Among these he had realized with an immense start during El Ojo’s last visit, was that of a small boy with whom he had sat in the ill lit mud floored room of a schoolhouse, trying to follow the lessons taught by a small and energetic young woman, whose voice and gestures seemed to weave an hypnotic spell over her students. El Ojo remembered that he had sat at the very far back corner of the room, on the East side, where now and then a ray of light would manage to make its way through the water swollen slats of the wooden wall. The play of these rays of light would pick out the muddiest and most polluted puddles which had formed in the dirt floor and make them shine like lakes of fire and gold. It was these lakes and light rays which had first “set his mind on fire,” El Colonel recalled, and given him the raging desire to learn, to study and somehow find a way out of this disaster struck existence clinging to the sides of a mountain, among the rubble which was all that was left after the bombings and raids by the government forces under the supervision of their American and Israeli advisors and contractors, those true signs of The Power of Will behind the True Force desperately called upon by a Dictatorship of Devils.

El Ojo was droning on, his eyes closed now in the Wise Owl Meditating Inwardly under the Guise of Napping mode, a mode he had developed under the direction of that Goddess whom he was a representative of, Athena, Goddess of Wisdom, Calm and Clear Headed presence in the midst of the Chaos that exists as the “background noise” broadcast playing the sounds continuing to emanate from the first moments of the Creation of the universe.

El Colonel smiles. Among the seemingly mundane static drone modalities of El Ojo’s endless stream of precise and vividly detailed descriptions there are always those sudden pockets of revelation, in which the bright light of an illumination shines forth and reveals a landscape previously hidden, one that is littered with those bits and pieces of information so necessary to the operations and life-sustaining missions of the Heroic Patrol.

Among these bits and pieces, El Colonel knew from experience, were those shards and fragments, those bobbing heads clinging to shattered spars floating in the flame-dotted ocean of wrecked and burning ships, which were companion texts to those he found in the rubble of burned libraries and private collections; to those tomes captured at gun point or saved from the drenching downpours and harsh exposures of the elements. It was from these texts, such as they were in their burnt, torn, time and light stained fragmentary and dampness-warped conditions, that El Colonel had been able to piece together those elements which he used to exercise those thoughts simultaneously writings which provided him with the action of an accompaniment to his existence, so that he could create this Theater which doubled at times as the Cinema of Catharsis, and on whose stages and settings he found himself giving life to a world of death, in which the peppery smells of slowly roasting corpses floated in the air among the sensualities of thick and bright heavy flowers while in the distance droned the music of insects accompanied by the last gun shots marking the end of a confrontation as its participants melted back into the forests . . .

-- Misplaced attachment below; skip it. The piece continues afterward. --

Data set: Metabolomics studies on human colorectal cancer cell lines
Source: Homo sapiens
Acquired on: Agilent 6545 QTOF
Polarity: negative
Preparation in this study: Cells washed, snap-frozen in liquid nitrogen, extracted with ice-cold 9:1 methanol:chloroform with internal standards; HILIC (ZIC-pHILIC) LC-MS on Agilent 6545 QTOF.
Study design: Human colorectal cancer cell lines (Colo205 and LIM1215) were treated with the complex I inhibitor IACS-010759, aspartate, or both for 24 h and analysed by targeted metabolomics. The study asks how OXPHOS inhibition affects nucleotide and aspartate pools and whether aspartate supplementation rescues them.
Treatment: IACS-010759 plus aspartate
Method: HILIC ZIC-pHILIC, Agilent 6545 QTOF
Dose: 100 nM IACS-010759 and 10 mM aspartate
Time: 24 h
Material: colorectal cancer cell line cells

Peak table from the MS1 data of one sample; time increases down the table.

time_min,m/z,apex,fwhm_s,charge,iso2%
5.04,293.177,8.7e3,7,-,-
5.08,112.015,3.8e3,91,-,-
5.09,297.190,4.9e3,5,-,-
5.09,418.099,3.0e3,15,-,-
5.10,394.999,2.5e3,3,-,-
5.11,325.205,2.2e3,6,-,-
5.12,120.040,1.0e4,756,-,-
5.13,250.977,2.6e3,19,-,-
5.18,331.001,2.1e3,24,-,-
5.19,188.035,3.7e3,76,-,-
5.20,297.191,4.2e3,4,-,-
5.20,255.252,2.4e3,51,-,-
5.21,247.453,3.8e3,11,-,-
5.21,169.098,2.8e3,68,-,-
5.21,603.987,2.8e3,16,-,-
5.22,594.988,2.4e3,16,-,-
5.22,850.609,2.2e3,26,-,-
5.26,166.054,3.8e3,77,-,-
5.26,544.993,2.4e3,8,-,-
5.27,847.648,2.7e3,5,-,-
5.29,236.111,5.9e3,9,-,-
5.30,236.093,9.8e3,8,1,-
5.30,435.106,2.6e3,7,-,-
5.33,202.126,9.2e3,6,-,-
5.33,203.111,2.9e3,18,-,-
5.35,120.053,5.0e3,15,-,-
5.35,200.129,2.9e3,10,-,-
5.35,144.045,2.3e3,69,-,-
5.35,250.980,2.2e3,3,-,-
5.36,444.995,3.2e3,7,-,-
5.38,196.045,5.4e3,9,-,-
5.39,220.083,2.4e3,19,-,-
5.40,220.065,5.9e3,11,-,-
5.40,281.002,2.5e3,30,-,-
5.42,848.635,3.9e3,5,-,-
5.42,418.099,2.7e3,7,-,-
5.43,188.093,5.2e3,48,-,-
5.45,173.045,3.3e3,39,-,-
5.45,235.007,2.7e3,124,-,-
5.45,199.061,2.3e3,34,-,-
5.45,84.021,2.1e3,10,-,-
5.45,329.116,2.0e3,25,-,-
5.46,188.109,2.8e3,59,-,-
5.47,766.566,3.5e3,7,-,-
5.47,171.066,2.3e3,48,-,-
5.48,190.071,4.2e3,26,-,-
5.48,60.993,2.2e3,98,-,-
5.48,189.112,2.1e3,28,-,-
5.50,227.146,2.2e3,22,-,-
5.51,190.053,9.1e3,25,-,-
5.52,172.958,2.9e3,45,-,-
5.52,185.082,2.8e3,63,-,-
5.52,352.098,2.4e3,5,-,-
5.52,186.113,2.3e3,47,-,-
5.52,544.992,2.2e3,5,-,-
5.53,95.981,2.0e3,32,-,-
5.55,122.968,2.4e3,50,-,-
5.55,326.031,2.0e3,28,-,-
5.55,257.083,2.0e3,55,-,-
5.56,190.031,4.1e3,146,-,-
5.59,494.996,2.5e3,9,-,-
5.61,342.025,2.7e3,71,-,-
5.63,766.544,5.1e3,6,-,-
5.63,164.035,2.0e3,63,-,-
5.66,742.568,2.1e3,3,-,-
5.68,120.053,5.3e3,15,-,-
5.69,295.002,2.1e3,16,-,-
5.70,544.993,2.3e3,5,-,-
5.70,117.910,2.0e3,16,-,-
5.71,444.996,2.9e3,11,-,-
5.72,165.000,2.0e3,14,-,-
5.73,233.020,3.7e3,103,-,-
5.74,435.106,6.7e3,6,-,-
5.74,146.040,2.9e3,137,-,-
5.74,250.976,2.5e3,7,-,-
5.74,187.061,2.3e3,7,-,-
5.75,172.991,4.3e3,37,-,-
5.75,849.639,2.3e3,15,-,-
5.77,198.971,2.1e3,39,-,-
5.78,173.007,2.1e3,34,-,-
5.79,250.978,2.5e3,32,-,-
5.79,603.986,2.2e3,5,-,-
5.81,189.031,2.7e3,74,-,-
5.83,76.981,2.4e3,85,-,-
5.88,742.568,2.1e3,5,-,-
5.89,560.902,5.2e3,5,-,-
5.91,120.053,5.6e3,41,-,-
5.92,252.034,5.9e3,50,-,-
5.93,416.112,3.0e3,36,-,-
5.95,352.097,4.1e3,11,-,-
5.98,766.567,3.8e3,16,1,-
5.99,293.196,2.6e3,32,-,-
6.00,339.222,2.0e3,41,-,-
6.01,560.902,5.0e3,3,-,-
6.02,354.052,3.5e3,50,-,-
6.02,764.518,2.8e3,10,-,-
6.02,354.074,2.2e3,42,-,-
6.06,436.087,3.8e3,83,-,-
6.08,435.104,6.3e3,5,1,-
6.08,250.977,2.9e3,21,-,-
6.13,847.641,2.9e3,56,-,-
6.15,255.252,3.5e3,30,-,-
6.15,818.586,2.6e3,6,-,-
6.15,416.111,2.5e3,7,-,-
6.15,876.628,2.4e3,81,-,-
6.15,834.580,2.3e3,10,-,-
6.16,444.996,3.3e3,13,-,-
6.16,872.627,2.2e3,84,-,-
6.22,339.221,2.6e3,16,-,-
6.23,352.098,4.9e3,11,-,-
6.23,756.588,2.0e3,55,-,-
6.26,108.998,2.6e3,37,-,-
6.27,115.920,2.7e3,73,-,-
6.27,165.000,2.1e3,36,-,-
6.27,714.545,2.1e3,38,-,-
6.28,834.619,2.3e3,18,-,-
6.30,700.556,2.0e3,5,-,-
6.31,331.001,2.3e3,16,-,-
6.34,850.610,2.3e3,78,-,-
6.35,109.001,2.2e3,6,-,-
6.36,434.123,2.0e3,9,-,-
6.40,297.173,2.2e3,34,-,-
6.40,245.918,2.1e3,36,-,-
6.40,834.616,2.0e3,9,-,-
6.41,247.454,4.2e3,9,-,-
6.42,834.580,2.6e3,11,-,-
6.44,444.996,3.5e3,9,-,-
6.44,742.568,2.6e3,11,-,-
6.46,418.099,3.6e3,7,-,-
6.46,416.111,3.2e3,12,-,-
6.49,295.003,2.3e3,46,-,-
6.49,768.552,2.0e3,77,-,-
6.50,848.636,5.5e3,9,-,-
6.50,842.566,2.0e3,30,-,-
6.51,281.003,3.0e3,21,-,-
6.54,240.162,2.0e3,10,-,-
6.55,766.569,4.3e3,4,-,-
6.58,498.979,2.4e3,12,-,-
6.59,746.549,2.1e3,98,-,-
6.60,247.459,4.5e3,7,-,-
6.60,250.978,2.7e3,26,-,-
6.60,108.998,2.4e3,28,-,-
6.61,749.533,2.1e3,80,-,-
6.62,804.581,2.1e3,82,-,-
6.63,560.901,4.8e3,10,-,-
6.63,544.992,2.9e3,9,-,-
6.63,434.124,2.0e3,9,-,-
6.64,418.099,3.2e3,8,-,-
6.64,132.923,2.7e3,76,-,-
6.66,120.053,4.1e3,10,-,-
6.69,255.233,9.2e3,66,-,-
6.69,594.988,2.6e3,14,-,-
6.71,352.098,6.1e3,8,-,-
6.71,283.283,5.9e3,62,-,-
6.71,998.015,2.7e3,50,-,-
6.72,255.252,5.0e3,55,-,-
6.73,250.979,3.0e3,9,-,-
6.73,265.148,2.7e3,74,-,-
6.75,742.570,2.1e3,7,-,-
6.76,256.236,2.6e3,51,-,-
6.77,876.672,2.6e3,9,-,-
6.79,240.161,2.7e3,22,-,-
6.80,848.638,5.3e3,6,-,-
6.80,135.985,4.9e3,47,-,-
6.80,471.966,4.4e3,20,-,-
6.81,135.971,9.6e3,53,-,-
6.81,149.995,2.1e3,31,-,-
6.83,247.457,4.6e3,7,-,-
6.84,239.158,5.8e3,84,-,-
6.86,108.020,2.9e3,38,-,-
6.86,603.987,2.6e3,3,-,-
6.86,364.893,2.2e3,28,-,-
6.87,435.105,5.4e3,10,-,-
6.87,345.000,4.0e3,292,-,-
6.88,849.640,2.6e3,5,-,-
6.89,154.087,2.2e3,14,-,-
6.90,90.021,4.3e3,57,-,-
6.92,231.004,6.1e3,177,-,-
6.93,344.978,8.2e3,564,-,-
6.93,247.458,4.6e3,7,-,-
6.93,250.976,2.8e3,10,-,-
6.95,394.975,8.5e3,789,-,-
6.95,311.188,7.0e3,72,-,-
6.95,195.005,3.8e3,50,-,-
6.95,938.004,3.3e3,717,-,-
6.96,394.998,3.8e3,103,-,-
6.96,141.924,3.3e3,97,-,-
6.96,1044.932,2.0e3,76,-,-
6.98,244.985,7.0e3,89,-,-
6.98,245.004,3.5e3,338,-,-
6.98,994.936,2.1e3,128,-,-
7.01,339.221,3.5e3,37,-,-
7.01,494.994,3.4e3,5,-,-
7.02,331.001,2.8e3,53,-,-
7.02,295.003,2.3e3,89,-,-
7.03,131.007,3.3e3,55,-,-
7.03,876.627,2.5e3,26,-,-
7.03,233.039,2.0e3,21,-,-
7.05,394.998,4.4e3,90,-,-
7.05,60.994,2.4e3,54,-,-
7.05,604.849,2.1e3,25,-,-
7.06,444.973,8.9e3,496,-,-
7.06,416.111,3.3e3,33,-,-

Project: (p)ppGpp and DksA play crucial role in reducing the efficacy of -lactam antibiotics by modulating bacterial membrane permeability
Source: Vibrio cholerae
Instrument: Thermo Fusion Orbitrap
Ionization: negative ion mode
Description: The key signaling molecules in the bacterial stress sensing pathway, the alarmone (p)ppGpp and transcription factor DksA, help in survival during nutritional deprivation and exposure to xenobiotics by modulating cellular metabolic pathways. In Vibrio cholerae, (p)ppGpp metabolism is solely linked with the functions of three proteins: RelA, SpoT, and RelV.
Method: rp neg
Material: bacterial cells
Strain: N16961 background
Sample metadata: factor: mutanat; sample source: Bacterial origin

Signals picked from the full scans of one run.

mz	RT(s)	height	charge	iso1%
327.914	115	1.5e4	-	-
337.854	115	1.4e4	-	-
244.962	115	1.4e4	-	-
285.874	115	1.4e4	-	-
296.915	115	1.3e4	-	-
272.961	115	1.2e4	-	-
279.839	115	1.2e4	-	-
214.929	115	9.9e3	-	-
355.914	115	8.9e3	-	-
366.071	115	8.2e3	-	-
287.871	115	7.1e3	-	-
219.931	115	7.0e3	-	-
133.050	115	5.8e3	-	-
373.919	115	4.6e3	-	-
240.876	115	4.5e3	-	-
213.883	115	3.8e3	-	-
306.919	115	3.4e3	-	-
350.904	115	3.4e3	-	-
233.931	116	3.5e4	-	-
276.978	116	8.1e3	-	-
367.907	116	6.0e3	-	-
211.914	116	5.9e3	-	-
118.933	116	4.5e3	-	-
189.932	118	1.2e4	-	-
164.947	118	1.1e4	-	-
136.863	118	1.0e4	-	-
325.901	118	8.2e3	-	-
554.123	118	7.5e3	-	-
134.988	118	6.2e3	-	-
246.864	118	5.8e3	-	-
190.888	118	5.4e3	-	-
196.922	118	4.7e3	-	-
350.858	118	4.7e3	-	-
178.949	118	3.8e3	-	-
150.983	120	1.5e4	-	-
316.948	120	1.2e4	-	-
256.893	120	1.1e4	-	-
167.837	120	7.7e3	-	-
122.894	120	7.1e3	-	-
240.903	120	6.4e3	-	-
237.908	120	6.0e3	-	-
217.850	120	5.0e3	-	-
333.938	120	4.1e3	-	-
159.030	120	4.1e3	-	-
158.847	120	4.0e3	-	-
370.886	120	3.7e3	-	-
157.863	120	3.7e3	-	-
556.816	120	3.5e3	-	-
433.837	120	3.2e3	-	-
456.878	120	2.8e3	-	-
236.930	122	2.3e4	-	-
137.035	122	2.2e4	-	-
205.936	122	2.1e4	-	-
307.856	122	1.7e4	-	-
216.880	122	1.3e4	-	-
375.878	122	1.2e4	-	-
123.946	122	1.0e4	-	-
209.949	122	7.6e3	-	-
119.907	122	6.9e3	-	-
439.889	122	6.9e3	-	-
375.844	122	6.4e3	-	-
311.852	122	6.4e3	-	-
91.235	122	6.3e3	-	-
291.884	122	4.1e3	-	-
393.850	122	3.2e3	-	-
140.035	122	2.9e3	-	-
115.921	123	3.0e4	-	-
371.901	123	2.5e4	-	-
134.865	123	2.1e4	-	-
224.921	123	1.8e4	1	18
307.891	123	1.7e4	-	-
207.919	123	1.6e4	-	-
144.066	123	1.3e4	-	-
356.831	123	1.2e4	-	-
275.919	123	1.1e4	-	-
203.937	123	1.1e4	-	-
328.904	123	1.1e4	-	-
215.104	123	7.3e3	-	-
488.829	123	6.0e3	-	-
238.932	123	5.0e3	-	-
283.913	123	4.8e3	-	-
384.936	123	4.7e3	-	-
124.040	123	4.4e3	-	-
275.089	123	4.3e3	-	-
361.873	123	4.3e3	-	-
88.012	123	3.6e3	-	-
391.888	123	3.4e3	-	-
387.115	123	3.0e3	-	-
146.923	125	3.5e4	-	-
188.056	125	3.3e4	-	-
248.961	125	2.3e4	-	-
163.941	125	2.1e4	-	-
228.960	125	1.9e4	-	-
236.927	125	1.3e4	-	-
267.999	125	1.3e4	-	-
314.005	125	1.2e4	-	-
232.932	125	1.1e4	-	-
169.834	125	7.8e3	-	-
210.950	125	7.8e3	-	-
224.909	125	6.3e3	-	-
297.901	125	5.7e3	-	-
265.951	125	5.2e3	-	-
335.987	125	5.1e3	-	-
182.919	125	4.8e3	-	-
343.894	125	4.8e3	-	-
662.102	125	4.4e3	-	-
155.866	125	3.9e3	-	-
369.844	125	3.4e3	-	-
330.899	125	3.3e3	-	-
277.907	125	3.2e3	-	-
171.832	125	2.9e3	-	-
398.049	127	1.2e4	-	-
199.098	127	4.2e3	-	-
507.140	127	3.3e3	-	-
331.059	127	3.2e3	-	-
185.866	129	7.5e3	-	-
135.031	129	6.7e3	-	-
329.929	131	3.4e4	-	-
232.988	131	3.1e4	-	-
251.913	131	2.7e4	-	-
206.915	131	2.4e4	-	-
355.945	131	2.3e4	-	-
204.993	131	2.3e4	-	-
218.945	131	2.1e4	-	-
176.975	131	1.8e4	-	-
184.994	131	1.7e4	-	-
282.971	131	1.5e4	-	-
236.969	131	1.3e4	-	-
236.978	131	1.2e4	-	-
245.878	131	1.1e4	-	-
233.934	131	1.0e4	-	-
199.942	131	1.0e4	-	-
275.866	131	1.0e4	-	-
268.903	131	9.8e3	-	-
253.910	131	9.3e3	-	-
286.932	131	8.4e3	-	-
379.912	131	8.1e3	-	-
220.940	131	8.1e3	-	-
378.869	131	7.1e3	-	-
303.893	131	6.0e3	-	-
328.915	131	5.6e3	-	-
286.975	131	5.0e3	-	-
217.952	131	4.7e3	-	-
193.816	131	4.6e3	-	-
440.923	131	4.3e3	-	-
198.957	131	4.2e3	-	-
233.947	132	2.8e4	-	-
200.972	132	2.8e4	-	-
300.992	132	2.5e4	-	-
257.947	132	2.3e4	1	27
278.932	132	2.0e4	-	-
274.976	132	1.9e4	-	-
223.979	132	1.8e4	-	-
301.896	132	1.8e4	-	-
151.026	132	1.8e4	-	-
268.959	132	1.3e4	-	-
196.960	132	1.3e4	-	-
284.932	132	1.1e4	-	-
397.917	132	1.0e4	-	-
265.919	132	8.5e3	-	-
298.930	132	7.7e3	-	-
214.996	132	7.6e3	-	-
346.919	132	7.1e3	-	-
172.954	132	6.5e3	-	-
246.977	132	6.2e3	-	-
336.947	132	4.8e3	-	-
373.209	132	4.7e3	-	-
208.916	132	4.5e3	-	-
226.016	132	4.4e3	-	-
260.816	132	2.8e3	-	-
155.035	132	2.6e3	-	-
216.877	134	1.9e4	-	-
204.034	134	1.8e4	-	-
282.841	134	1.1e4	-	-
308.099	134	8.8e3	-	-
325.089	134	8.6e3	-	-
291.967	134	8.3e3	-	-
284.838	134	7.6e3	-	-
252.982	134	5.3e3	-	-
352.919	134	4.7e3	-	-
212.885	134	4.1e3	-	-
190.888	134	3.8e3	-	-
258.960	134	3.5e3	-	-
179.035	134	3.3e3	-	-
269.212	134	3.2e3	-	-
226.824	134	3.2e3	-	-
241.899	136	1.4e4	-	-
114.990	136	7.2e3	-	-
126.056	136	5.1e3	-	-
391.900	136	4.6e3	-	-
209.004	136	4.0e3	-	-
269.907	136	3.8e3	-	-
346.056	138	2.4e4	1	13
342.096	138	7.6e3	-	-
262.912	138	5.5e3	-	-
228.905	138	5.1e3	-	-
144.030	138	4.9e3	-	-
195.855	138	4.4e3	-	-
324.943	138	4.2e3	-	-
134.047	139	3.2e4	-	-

El Colonel’s own head seemed to be dropping slowly towards his chest, as El Ojo’s droning spread a nodding somnolence of half-awake dreams throughout the bright and light air of the high ceiling room with its windows flung wide to the green and vibrant world, to the high and blue skies . . .

El Colonel let himself begin to drift into these eddies and undercurrents of waking dreams, into the shoals and small tree-draped riverside inlets not much larger than the floating boat of one’s somnolence . . . .drift into these areas where memories begin to rise from the muddy and rich alluvial soils deposited through time and making buried worlds indicated by the heaped up piles of sand, like those immense ant hills glimpsed in old children’s books or in some long forgotten documentary shown once to some children whose teeth chattered in the auditorium whose roof was barely a strainer for the thick rains pouring down . . .

Among these dreams floating in the puddles and muddy rivulets El Colonel slowly made out scenes leaking from the long closed vaults of memory . . . memories of himself and a small enigmatic boy seated in the back corners of the cramped and rain filled shack that was a school on the side of a mountain . . . and thinking then in watching him how this small boy always seemed capable of knowing what the words on the blackboard were when the teacher called on him, yet when it came time for he himself to write them down, he had but a sketchy idea at all of how to proceed and had to depend on El Colonel’s boy self for aid with the tiniest of words, the simplest of sentences and even with the occasional refresher course in signing his own name.

El Colonel gave a start in the midst of his rivulets of dreams, and found himself staring at what appeared to be a reflection in the dirty water of the mud puddles of the floor, a reflection of a man who looked uncannily like the boy seated beside him, a man who now sat facing him . . . startled into a semi-consciousness, just alert enough to turn over and over in his mind’s observing eyes the facets of a rough diamond dragged out of the suddenly light struck mud. Startled into a slowly expanding alertness, El Colonel found himself rediscovering a once long entertained suspicion which later he had abandoned as no more than a passing fantastic glimmer of fool’s gold. . . a suspicion at the base of his spine where the nerves shot signals straight up into the brain and blinded him with their Light, the Light of a Truth that he at once knew to be true and felt himself wary of—for it takes time he muttered, to be able to simply trust one’s intuitions . . . especially in a business such as this existence here at the edges of the world . . .